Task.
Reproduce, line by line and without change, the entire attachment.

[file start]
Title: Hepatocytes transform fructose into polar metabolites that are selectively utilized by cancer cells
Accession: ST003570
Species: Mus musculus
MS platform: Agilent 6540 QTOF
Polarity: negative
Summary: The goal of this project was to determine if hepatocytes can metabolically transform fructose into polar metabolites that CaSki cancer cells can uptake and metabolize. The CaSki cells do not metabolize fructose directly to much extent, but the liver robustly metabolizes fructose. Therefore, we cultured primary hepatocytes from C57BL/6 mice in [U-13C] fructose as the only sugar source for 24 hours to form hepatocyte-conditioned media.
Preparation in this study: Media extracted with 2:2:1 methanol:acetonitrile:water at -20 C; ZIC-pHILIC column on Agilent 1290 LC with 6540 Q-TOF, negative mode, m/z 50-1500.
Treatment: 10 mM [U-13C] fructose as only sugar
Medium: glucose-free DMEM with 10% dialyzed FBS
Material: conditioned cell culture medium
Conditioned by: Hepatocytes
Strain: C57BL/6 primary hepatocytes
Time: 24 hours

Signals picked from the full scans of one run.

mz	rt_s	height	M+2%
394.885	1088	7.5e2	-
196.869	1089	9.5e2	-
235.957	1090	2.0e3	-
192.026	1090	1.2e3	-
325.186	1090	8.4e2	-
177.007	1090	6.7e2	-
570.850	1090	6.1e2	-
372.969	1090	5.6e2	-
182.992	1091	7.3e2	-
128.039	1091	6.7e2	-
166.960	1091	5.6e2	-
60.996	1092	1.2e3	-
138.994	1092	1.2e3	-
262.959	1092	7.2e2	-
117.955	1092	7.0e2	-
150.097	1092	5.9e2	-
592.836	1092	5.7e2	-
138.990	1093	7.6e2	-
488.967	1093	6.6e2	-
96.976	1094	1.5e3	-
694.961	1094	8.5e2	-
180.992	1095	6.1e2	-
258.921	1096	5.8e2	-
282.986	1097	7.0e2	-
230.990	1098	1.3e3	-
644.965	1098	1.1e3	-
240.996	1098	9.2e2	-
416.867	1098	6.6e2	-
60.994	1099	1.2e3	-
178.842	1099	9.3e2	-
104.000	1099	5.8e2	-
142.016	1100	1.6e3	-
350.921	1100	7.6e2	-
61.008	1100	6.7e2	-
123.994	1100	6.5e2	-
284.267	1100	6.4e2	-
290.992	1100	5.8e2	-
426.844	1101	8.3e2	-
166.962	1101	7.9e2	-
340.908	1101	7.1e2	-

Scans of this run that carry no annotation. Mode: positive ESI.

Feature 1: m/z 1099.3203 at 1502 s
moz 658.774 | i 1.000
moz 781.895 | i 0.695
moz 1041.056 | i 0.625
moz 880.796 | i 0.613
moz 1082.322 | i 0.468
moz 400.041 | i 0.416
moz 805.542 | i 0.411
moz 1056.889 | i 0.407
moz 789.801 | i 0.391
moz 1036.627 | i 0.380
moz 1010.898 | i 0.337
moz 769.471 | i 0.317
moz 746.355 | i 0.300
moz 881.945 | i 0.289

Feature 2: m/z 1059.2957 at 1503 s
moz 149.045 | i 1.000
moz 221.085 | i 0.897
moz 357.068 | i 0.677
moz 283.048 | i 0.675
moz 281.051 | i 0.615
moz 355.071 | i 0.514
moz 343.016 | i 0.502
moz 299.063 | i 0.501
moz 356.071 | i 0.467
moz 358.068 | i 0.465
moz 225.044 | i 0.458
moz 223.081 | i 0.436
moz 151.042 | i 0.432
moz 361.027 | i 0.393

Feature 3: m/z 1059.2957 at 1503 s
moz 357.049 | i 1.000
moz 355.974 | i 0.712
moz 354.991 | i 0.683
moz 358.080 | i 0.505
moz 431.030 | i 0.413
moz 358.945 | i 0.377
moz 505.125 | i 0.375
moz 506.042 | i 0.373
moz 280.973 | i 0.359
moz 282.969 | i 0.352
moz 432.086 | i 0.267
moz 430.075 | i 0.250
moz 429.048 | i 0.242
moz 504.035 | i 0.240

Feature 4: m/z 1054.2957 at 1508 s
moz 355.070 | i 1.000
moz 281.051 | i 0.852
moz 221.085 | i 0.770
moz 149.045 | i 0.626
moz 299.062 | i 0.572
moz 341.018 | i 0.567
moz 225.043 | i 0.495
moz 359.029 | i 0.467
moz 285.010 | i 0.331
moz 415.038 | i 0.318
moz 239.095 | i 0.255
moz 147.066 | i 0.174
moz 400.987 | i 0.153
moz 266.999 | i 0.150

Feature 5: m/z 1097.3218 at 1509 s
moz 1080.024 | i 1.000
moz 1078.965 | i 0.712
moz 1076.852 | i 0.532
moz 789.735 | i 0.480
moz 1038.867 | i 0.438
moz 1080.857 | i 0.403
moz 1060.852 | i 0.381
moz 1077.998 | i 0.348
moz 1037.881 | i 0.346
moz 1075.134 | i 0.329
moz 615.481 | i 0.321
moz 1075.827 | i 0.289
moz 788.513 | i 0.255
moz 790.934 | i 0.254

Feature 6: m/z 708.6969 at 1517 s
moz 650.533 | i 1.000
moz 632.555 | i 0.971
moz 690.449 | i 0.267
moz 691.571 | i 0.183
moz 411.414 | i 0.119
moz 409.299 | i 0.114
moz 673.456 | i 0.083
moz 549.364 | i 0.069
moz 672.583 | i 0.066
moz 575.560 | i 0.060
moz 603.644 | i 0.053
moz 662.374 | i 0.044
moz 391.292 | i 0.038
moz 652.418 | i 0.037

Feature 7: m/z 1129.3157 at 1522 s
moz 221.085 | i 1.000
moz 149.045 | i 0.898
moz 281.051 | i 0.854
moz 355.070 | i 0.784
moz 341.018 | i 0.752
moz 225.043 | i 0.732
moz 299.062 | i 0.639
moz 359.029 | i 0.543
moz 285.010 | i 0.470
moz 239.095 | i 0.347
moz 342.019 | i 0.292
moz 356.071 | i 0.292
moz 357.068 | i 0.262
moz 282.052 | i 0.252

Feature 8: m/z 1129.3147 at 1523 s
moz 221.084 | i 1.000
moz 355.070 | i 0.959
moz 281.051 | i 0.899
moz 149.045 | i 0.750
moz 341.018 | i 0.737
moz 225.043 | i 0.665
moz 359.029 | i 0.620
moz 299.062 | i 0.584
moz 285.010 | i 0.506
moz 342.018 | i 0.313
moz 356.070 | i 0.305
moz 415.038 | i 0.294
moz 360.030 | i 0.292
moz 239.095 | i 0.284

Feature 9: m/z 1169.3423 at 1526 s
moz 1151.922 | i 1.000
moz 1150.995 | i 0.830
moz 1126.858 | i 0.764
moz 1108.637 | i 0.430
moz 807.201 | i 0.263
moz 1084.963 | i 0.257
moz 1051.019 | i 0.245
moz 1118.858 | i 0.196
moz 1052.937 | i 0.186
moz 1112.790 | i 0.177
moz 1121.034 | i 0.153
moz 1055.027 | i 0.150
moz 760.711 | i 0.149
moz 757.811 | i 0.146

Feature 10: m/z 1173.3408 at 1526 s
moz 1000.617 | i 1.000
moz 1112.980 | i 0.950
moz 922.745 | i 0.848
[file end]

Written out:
Title: Hepatocytes transform fructose into polar metabolites that are selectively utilized by cancer cells
Accession: ST003570
Species: Mus musculus
MS platform: Agilent 6540 QTOF
Polarity: negative
Summary: The goal of this project was to determine if hepatocytes can metabolically transform fructose into polar metabolites that CaSki cancer cells can uptake and metabolize. The CaSki cells do not metabolize fructose directly to much extent, but the liver robustly metabolizes fructose. Therefore, we cultured primary hepatocytes from C57BL/6 mice in [U-13C] fructose as the only sugar source for 24 hours to form hepatocyte-conditioned media.
Preparation in this study: Media extracted with 2:2:1 methanol:acetonitrile:water at -20 C; ZIC-pHILIC column on Agilent 1290 LC with 6540 Q-TOF, negative mode, m/z 50-1500.
Treatment: 10 mM [U-13C] fructose as only sugar
Medium: glucose-free DMEM with 10% dialyzed FBS
Material: conditioned cell culture medium
Conditioned by: Hepatocytes
Strain: C57BL/6 primary hepatocytes
Time: 24 hours

Signals picked from the full scans of one run.

mz	rt_s	height	M+2%
394.885	1088	7.5e2	-
196.869	1089	9.5e2	-
235.957	1090	2.0e3	-
192.026	1090	1.2e3	-
325.186	1090	8.4e2	-
177.007	1090	6.7e2	-
570.850	1090	6.1e2	-
372.969	1090	5.6e2	-
182.992	1091	7.3e2	-
128.039	1091	6.7e2	-
166.960	1091	5.6e2	-
60.996	1092	1.2e3	-
138.994	1092	1.2e3	-
262.959	1092	7.2e2	-
117.955	1092	7.0e2	-
150.097	1092	5.9e2	-
592.836	1092	5.7e2	-
138.990	1093	7.6e2	-
488.967	1093	6.6e2	-
96.976	1094	1.5e3	-
694.961	1094	8.5e2	-
180.992	1095	6.1e2	-
258.921	1096	5.8e2	-
282.986	1097	7.0e2	-
230.990	1098	1.3e3	-
644.965	1098	1.1e3	-
240.996	1098	9.2e2	-
416.867	1098	6.6e2	-
60.994	1099	1.2e3	-
178.842	1099	9.3e2	-
104.000	1099	5.8e2	-
142.016	1100	1.6e3	-
350.921	1100	7.6e2	-
61.008	1100	6.7e2	-
123.994	1100	6.5e2	-
284.267	1100	6.4e2	-
290.992	1100	5.8e2	-
426.844	1101	8.3e2	-
166.962	1101	7.9e2	-
340.908	1101	7.1e2	-

Scans of this run that carry no annotation. Mode: positive ESI.

Feature 1: m/z 1099.3203 at 1502 s
moz 658.774 | i 1.000
moz 781.895 | i 0.695
moz 1041.056 | i 0.625
moz 880.796 | i 0.613
moz 1082.322 | i 0.468
moz 400.041 | i 0.416
moz 805.542 | i 0.411
moz 1056.889 | i 0.407
moz 789.801 | i 0.391
moz 1036.627 | i 0.380
moz 1010.898 | i 0.337
moz 769.471 | i 0.317
moz 746.355 | i 0.300
moz 881.945 | i 0.289

Feature 2: m/z 1059.2957 at 1503 s
moz 149.045 | i 1.000
moz 221.085 | i 0.897
moz 357.068 | i 0.677
moz 283.048 | i 0.675
moz 281.051 | i 0.615
moz 355.071 | i 0.514
moz 343.016 | i 0.502
moz 299.063 | i 0.501
moz 356.071 | i 0.467
moz 358.068 | i 0.465
moz 225.044 | i 0.458
moz 223.081 | i 0.436
moz 151.042 | i 0.432
moz 361.027 | i 0.393

Feature 3: m/z 1059.2957 at 1503 s
moz 357.049 | i 1.000
moz 355.974 | i 0.712
moz 354.991 | i 0.683
moz 358.080 | i 0.505
moz 431.030 | i 0.413
moz 358.945 | i 0.377
moz 505.125 | i 0.375
moz 506.042 | i 0.373
moz 280.973 | i 0.359
moz 282.969 | i 0.352
moz 432.086 | i 0.267
moz 430.075 | i 0.250
moz 429.048 | i 0.242
moz 504.035 | i 0.240

Feature 4: m/z 1054.2957 at 1508 s
moz 355.070 | i 1.000
moz 281.051 | i 0.852
moz 221.085 | i 0.770
moz 149.045 | i 0.626
moz 299.062 | i 0.572
moz 341.018 | i 0.567
moz 225.043 | i 0.495
moz 359.029 | i 0.467
moz 285.010 | i 0.331
moz 415.038 | i 0.318
moz 239.095 | i 0.255
moz 147.066 | i 0.174
moz 400.987 | i 0.153
moz 266.999 | i 0.150

Feature 5: m/z 1097.3218 at 1509 s
moz 1080.024 | i 1.000
moz 1078.965 | i 0.712
moz 1076.852 | i 0.532
moz 789.735 | i 0.480
moz 1038.867 | i 0.438
moz 1080.857 | i 0.403
moz 1060.852 | i 0.381
moz 1077.998 | i 0.348
moz 1037.881 | i 0.346
moz 1075.134 | i 0.329
moz 615.481 | i 0.321
moz 1075.827 | i 0.289
moz 788.513 | i 0.255
moz 790.934 | i 0.254

Feature 6: m/z 708.6969 at 1517 s
moz 650.533 | i 1.000
moz 632.555 | i 0.971
moz 690.449 | i 0.267
moz 691.571 | i 0.183
moz 411.414 | i 0.119
moz 409.299 | i 0.114
moz 673.456 | i 0.083
moz 549.364 | i 0.069
moz 672.583 | i 0.066
moz 575.560 | i 0.060
moz 603.644 | i 0.053
moz 662.374 | i 0.044
moz 391.292 | i 0.038
moz 652.418 | i 0.037

Feature 7: m/z 1129.3157 at 1522 s
moz 221.085 | i 1.000
moz 149.045 | i 0.898
moz 281.051 | i 0.854
moz 355.070 | i 0.784
moz 341.018 | i 0.752
moz 225.043 | i 0.732
moz 299.062 | i 0.639
moz 359.029 | i 0.543
moz 285.010 | i 0.470
moz 239.095 | i 0.347
moz 342.019 | i 0.292
moz 356.071 | i 0.292
moz 357.068 | i 0.262
moz 282.052 | i 0.252

Feature 8: m/z 1129.3147 at 1523 s
moz 221.084 | i 1.000
moz 355.070 | i 0.959
moz 281.051 | i 0.899
moz 149.045 | i 0.750
moz 341.018 | i 0.737
moz 225.043 | i 0.665
moz 359.029 | i 0.620
moz 299.062 | i 0.584
moz 285.010 | i 0.506
moz 342.018 | i 0.313
moz 356.070 | i 0.305
moz 415.038 | i 0.294
moz 360.030 | i 0.292
moz 239.095 | i 0.284

Feature 9: m/z 1169.3423 at 1526 s
moz 1151.922 | i 1.000
moz 1150.995 | i 0.830
moz 1126.858 | i 0.764
moz 1108.637 | i 0.430
moz 807.201 | i 0.263
moz 1084.963 | i 0.257
moz 1051.019 | i 0.245
moz 1118.858 | i 0.196
moz 1052.937 | i 0.186
moz 1112.790 | i 0.177
moz 1121.034 | i 0.153
moz 1055.027 | i 0.150
moz 760.711 | i 0.149
moz 757.811 | i 0.146

Feature 10: m/z 1173.3408 at 1526 s
moz 1000.617 | i 1.000
moz 1112.980 | i 0.950
moz 922.745 | i 0.848